Molecular pathology

Histological diagnosis is essential in neoplastic lesions, but is not sufficient to accurately classify the disease. Histologically verified lesions are the basis for the study of molecular differences. The aim of the morphological identification is also to ensure that the disease (tumor tissue, cells) is present in a representative sample. Therefore, the test is often performed after histological processing from a paraffin block, which requires a specific methodology for the quality of DNA and RNA.

Genetic and gene regulatory errors result in different behaviors and growth characteristics in individual tumors, but also in individual patients. The main purpose of molecular testing is to detect gene aberrations in tissue that influence the effect of the relevant drug therapy. Therefore the effective treatment can be selected based on the molecular characteristics and "sensitivity" of the tumor. The choice of the most appropriate treatment is the result of professional collaboration (oncology team), which is mainly determined by pathological findings and molecular pathology results.

The purpose of molecular testing:

  • to confirm the molecular background of the expected therapeutic effect in case of targeted therapy (eg for the administration of EGFR targeted drugs in certain epithelial cancers)
  • to highlight chromosome or gene alteration in specific disease (cancer) to confirm the diagnosis or in some cases exclude it (eg chromosomal translocations, deletions)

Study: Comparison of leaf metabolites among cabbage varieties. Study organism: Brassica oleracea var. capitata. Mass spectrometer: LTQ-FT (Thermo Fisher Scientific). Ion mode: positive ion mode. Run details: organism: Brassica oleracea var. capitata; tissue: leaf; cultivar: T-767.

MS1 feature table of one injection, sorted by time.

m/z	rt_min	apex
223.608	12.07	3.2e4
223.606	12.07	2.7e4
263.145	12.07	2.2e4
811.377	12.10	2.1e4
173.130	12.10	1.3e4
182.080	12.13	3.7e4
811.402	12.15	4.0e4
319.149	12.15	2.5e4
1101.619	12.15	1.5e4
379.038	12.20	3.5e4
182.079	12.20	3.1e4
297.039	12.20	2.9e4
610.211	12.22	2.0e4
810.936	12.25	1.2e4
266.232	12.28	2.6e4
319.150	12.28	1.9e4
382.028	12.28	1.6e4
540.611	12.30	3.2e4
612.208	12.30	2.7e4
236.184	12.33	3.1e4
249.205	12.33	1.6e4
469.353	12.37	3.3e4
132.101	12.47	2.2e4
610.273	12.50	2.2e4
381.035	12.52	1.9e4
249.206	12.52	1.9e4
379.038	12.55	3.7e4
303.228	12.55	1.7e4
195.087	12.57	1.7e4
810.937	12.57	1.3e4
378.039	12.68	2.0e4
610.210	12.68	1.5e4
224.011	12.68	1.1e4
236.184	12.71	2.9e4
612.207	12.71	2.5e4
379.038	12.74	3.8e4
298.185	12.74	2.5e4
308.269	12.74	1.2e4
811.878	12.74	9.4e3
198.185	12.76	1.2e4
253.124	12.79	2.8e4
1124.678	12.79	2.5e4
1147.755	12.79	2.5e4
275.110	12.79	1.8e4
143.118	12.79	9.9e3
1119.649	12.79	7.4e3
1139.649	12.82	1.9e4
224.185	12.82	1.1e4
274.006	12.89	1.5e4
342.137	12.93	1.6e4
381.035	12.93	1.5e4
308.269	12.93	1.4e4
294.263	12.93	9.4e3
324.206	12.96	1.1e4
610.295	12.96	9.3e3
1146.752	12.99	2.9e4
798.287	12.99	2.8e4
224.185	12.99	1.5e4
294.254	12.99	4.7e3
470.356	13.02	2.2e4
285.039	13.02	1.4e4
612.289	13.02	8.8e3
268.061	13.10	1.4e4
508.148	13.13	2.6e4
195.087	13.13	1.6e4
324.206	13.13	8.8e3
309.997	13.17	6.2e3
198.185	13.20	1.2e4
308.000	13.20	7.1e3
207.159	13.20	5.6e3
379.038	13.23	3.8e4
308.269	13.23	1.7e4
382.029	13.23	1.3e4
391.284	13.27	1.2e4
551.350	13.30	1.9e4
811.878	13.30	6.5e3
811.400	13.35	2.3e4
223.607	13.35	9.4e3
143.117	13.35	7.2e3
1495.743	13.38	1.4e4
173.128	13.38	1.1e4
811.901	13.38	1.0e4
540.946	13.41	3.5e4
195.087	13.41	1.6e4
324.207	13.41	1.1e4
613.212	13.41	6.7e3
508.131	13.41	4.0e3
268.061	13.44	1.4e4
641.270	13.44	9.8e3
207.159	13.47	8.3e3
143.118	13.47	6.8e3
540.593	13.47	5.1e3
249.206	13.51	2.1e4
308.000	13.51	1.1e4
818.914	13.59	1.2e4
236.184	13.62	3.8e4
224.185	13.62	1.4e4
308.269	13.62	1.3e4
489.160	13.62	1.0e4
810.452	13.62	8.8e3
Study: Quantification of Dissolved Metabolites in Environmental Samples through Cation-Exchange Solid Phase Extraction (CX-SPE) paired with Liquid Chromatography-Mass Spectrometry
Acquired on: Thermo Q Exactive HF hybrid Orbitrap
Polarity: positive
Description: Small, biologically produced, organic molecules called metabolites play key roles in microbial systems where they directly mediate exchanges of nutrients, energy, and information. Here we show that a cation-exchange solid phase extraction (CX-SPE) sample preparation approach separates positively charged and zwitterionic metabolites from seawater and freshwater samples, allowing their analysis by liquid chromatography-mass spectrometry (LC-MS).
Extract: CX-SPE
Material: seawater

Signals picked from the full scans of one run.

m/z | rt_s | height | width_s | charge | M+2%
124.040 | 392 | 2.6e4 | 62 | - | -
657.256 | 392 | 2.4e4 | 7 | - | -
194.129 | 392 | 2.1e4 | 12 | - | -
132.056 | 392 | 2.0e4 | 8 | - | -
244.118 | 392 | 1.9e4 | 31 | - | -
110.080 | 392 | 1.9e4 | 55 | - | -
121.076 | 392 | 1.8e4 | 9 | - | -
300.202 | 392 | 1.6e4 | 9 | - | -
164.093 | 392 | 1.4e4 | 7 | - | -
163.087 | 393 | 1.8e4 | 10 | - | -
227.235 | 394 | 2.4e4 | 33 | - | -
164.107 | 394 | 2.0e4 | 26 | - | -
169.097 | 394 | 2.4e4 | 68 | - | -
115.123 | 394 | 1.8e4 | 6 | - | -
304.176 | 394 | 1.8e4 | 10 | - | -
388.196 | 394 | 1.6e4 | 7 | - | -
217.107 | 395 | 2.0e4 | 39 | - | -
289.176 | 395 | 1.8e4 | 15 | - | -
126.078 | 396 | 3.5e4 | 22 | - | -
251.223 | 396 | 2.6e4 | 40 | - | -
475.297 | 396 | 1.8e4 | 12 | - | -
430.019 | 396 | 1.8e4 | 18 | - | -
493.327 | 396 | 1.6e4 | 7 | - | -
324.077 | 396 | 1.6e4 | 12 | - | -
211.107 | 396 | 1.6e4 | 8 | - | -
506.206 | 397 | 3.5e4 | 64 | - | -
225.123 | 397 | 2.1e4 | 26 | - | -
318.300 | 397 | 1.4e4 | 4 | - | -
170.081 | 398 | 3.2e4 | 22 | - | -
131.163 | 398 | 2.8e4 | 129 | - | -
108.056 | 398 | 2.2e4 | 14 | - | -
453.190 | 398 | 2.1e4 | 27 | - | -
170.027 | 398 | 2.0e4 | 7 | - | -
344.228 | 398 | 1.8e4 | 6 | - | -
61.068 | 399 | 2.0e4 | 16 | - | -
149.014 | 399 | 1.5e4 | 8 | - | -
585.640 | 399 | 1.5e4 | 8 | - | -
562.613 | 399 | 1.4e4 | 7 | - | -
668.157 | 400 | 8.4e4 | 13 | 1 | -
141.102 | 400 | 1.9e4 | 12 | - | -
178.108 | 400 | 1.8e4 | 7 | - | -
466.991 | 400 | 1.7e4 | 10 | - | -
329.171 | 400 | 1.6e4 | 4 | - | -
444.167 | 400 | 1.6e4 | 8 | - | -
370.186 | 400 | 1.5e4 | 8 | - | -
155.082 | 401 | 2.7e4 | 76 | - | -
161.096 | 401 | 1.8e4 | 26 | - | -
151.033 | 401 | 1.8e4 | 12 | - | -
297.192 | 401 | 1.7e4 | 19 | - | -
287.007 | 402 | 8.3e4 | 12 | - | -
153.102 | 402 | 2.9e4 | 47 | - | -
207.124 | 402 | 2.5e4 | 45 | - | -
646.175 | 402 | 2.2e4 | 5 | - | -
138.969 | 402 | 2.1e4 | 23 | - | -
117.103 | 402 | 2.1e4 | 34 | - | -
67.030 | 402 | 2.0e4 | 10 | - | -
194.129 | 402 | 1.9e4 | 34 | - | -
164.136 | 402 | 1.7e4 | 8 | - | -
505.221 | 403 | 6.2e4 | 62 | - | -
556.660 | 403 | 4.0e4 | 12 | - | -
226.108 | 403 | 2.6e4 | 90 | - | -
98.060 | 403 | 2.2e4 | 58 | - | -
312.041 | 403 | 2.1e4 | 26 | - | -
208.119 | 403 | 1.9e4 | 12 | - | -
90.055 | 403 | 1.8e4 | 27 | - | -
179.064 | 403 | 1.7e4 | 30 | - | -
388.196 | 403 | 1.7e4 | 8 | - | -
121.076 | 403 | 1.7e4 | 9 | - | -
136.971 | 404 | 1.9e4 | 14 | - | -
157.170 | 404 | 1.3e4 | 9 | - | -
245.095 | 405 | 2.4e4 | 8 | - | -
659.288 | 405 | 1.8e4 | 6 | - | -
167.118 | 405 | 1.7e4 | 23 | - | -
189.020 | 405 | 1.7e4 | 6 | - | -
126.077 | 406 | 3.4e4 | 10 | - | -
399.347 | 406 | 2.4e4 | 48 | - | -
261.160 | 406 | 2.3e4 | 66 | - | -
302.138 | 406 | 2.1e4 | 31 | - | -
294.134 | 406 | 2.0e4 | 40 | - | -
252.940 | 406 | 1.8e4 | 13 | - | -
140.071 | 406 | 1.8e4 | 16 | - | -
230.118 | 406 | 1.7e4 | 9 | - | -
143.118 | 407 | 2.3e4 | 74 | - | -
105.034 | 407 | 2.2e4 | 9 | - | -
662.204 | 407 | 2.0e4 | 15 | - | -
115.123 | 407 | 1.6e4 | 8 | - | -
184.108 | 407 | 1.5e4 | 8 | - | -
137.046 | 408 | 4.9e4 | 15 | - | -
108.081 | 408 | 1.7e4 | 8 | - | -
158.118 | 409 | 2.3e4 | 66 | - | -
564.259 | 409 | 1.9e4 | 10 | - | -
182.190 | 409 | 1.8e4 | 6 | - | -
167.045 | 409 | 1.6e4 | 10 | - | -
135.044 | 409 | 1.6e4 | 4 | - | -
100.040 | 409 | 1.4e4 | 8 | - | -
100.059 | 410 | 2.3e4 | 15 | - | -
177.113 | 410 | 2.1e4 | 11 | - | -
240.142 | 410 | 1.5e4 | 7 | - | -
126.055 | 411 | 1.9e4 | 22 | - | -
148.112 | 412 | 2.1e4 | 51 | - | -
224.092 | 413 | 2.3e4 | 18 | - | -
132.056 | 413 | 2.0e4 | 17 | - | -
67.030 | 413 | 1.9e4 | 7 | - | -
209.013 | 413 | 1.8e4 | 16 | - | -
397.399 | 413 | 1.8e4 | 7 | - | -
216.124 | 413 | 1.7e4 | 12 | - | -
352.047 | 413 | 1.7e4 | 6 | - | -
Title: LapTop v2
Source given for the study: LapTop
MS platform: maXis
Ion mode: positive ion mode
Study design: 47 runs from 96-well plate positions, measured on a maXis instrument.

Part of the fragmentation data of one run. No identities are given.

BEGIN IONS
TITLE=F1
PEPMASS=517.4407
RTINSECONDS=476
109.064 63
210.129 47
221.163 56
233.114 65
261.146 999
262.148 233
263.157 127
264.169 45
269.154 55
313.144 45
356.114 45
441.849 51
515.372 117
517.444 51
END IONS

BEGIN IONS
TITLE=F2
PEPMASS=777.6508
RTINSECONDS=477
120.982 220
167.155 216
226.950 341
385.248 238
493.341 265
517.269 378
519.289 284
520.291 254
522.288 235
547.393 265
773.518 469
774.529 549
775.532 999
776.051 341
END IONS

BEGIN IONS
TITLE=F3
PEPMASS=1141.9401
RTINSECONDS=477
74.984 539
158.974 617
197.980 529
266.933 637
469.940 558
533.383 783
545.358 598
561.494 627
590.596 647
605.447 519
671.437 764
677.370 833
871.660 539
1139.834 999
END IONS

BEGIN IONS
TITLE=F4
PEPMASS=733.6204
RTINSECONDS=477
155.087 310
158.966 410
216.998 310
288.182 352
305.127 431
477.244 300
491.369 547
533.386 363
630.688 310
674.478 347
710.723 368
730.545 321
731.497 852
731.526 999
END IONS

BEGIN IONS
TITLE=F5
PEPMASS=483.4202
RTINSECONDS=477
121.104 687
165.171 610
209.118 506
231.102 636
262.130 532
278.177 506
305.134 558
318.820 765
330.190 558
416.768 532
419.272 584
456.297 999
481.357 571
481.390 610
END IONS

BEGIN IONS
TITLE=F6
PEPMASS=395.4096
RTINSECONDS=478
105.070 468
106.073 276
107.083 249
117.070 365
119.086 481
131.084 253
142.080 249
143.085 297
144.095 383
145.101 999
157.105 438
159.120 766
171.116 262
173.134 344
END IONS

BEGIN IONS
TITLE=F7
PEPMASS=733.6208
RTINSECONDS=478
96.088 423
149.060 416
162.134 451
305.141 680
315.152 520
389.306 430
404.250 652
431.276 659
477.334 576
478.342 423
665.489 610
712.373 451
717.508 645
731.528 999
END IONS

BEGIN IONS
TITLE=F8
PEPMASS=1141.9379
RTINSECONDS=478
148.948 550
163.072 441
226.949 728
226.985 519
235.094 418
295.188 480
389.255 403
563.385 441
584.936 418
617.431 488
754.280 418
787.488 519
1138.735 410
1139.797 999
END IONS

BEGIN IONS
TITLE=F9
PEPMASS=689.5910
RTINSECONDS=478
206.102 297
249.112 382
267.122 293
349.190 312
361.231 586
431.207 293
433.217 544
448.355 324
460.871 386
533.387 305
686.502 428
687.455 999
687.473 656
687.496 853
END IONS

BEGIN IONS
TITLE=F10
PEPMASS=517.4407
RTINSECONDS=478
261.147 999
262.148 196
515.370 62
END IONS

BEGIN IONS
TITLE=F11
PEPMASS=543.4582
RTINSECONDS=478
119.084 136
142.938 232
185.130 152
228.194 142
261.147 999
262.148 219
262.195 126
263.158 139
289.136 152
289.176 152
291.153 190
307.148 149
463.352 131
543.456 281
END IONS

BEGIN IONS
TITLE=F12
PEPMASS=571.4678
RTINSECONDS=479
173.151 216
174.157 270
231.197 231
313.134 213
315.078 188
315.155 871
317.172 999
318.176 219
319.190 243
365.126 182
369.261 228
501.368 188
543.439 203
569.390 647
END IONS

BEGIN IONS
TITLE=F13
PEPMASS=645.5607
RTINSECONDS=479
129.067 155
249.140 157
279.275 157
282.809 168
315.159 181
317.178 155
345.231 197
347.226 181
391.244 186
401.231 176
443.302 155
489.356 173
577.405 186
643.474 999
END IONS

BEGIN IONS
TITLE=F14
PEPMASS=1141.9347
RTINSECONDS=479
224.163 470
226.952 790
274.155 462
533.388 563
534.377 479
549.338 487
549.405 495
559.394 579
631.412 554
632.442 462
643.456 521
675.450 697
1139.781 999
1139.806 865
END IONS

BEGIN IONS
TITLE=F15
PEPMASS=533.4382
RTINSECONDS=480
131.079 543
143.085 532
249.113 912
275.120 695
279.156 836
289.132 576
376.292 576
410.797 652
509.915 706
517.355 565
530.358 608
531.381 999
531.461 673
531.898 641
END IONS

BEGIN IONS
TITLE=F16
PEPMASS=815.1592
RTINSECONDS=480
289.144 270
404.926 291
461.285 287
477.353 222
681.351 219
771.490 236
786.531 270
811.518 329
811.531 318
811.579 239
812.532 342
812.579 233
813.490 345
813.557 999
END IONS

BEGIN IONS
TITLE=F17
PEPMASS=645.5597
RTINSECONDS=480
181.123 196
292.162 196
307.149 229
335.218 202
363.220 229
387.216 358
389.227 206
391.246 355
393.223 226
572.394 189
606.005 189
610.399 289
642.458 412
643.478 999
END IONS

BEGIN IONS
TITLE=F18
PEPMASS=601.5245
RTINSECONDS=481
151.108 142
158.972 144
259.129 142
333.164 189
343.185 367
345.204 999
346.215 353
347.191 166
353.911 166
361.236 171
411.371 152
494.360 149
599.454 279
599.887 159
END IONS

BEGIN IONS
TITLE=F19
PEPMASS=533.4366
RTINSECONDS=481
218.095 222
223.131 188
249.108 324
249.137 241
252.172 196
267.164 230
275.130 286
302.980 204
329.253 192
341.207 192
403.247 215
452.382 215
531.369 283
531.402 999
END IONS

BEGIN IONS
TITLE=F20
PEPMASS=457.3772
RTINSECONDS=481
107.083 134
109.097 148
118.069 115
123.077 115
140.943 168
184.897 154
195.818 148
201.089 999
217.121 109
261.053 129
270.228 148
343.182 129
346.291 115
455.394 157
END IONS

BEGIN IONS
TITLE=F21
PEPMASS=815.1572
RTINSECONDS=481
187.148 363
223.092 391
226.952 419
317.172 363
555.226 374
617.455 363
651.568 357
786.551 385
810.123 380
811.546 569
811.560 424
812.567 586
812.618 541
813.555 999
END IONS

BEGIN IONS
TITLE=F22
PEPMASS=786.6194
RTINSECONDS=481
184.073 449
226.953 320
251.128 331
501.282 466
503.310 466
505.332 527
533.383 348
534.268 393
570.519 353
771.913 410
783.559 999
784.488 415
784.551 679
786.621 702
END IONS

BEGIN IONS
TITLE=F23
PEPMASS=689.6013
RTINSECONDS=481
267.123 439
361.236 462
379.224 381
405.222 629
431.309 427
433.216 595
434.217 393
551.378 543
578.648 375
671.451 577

• to determine the expected outcome or in some diseases the intensity of treatment (eg MYCN gene amplification in neuroblastoma)
  • to examine the etiology (development, background) of the disease, eg confirmation of the presence of a viral genome (EBV, CMV, etc.)
  • to monitor the disease by detecting the abovementioned differences and to determine the response to treatment.

Molecular assays can be done in situ (in cells) or in isolated nucleic acids (DNA, RNA). In situ hybridization is used to detect characteristic chromosome aberrations, and the result is evaluated by fluorescence microscopy. Mutations in isolated DNA can be confirmed after PCR amplification of the gene of interest. Detailed detection of certain mutations also requires sequencing of the particular DNA section.

Updated: 2020.01.10.